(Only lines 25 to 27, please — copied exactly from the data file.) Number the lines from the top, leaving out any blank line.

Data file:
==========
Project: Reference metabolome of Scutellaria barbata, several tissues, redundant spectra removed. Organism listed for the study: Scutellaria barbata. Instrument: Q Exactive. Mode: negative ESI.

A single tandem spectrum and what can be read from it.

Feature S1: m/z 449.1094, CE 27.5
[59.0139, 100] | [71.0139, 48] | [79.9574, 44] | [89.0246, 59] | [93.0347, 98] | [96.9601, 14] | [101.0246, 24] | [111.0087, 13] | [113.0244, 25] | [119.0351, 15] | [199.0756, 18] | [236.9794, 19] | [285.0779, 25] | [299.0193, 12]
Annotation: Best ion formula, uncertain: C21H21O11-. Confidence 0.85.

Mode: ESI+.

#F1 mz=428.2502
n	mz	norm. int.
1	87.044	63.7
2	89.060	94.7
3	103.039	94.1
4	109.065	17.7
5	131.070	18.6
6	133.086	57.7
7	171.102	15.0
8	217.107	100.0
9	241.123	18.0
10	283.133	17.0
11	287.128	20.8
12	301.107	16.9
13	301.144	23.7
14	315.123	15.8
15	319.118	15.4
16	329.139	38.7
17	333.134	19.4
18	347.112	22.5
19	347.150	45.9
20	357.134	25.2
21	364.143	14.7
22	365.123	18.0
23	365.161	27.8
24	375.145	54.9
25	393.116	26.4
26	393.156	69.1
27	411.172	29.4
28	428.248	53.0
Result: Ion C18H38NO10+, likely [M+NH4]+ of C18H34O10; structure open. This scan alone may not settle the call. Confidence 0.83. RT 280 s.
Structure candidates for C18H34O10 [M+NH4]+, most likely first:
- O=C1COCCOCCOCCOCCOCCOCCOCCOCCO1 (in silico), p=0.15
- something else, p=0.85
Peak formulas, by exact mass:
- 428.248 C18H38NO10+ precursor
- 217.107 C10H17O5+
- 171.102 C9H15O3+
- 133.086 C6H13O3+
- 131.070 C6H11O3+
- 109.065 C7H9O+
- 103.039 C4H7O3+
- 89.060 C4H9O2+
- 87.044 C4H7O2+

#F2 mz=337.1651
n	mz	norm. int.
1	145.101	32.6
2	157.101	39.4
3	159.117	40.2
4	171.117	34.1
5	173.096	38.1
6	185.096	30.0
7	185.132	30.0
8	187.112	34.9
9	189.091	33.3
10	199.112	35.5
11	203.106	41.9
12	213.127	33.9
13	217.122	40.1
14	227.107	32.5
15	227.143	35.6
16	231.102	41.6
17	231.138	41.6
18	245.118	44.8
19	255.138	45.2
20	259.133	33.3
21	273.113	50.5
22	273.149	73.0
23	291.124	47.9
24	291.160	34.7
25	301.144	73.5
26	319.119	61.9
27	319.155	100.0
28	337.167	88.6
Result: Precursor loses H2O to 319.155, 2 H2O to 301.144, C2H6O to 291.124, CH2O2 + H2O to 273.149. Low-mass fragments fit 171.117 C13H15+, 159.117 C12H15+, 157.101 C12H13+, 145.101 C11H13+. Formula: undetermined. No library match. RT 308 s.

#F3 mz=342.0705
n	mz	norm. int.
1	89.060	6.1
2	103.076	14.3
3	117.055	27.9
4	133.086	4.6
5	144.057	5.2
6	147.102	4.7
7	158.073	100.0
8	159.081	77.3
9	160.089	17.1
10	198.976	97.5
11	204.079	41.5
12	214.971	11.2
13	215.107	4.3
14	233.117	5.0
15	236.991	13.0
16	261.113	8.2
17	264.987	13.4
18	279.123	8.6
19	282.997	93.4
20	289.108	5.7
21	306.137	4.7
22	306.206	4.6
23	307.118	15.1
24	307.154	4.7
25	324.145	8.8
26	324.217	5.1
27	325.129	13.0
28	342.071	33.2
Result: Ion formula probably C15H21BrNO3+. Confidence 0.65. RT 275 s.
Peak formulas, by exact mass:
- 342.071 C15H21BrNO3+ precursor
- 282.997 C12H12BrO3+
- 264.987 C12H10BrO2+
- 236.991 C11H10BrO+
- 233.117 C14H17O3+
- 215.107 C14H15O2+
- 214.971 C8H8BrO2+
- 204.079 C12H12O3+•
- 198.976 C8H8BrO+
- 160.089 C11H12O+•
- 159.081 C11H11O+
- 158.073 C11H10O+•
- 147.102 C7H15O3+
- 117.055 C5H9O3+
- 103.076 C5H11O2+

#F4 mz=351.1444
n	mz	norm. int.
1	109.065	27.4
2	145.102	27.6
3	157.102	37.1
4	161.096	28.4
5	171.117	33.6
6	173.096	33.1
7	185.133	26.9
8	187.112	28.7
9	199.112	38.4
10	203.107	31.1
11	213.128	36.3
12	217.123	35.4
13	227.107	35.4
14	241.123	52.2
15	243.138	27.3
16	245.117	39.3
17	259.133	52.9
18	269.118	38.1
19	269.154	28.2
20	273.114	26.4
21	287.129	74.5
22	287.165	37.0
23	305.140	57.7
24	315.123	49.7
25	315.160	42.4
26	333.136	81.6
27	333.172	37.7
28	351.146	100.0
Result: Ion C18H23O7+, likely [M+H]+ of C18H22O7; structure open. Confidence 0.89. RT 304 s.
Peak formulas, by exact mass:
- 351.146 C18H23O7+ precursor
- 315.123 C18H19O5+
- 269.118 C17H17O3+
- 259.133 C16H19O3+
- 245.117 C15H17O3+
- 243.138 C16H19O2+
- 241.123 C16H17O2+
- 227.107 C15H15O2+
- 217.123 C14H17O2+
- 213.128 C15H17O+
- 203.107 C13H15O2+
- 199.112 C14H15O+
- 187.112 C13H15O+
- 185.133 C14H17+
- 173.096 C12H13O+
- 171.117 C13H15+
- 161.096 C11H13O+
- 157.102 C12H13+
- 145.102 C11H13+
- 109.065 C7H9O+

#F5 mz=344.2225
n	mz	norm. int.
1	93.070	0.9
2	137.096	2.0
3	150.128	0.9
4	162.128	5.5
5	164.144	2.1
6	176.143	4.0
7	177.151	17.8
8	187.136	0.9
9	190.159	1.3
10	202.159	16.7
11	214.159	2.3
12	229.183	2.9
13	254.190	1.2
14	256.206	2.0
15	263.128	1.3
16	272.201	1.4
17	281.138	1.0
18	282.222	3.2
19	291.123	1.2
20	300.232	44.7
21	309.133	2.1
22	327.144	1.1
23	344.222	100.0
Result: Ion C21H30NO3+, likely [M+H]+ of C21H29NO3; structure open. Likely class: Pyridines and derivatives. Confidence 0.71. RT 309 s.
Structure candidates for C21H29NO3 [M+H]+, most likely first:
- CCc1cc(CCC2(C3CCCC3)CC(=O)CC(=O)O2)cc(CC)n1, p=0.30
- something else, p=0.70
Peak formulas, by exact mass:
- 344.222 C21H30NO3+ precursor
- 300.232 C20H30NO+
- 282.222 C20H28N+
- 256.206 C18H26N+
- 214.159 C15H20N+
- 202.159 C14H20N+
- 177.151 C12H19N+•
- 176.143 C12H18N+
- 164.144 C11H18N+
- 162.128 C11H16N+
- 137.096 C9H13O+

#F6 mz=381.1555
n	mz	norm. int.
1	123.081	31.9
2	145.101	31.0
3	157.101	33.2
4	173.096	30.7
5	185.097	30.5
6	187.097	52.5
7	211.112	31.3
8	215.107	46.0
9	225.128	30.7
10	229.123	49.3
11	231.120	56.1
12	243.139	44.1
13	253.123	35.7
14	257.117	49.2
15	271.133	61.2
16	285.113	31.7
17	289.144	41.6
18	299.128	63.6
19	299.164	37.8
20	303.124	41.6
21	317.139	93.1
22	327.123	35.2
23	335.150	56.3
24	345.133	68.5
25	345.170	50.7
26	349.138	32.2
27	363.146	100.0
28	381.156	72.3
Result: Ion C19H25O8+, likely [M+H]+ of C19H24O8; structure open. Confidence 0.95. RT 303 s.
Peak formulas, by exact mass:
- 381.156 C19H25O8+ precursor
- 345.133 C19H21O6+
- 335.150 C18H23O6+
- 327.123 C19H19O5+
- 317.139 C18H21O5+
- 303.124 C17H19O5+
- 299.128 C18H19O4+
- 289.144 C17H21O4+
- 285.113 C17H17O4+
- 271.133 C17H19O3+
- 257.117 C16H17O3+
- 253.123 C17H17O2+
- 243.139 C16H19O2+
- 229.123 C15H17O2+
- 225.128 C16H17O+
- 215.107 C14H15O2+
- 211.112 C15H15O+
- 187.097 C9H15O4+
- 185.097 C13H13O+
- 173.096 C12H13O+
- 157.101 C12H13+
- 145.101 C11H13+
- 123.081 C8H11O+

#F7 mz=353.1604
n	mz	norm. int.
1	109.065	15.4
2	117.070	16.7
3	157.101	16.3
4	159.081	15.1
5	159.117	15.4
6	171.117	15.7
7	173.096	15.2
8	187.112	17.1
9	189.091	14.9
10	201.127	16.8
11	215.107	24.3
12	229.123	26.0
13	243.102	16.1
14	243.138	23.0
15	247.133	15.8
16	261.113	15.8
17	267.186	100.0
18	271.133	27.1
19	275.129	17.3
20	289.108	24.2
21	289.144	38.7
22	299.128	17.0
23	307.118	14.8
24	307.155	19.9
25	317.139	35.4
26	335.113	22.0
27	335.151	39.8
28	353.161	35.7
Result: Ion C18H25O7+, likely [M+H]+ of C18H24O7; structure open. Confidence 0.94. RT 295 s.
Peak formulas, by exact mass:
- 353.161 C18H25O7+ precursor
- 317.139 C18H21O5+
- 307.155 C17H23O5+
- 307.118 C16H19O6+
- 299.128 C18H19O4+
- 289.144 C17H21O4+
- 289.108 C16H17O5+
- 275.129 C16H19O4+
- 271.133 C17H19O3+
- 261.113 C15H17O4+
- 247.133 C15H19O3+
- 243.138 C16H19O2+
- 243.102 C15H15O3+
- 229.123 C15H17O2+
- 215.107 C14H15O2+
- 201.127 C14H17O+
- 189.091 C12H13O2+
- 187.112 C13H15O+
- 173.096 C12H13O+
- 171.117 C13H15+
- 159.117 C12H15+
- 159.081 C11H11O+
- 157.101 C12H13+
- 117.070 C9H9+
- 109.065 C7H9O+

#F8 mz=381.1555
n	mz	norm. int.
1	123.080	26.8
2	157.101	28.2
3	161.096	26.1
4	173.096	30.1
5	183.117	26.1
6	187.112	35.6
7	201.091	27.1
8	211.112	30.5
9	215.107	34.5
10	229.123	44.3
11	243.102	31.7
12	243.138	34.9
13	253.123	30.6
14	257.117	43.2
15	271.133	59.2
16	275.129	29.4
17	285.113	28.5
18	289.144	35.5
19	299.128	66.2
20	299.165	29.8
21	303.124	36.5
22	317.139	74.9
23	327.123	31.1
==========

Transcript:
17	333.134	19.4
18	347.112	22.5
19	347.150	45.9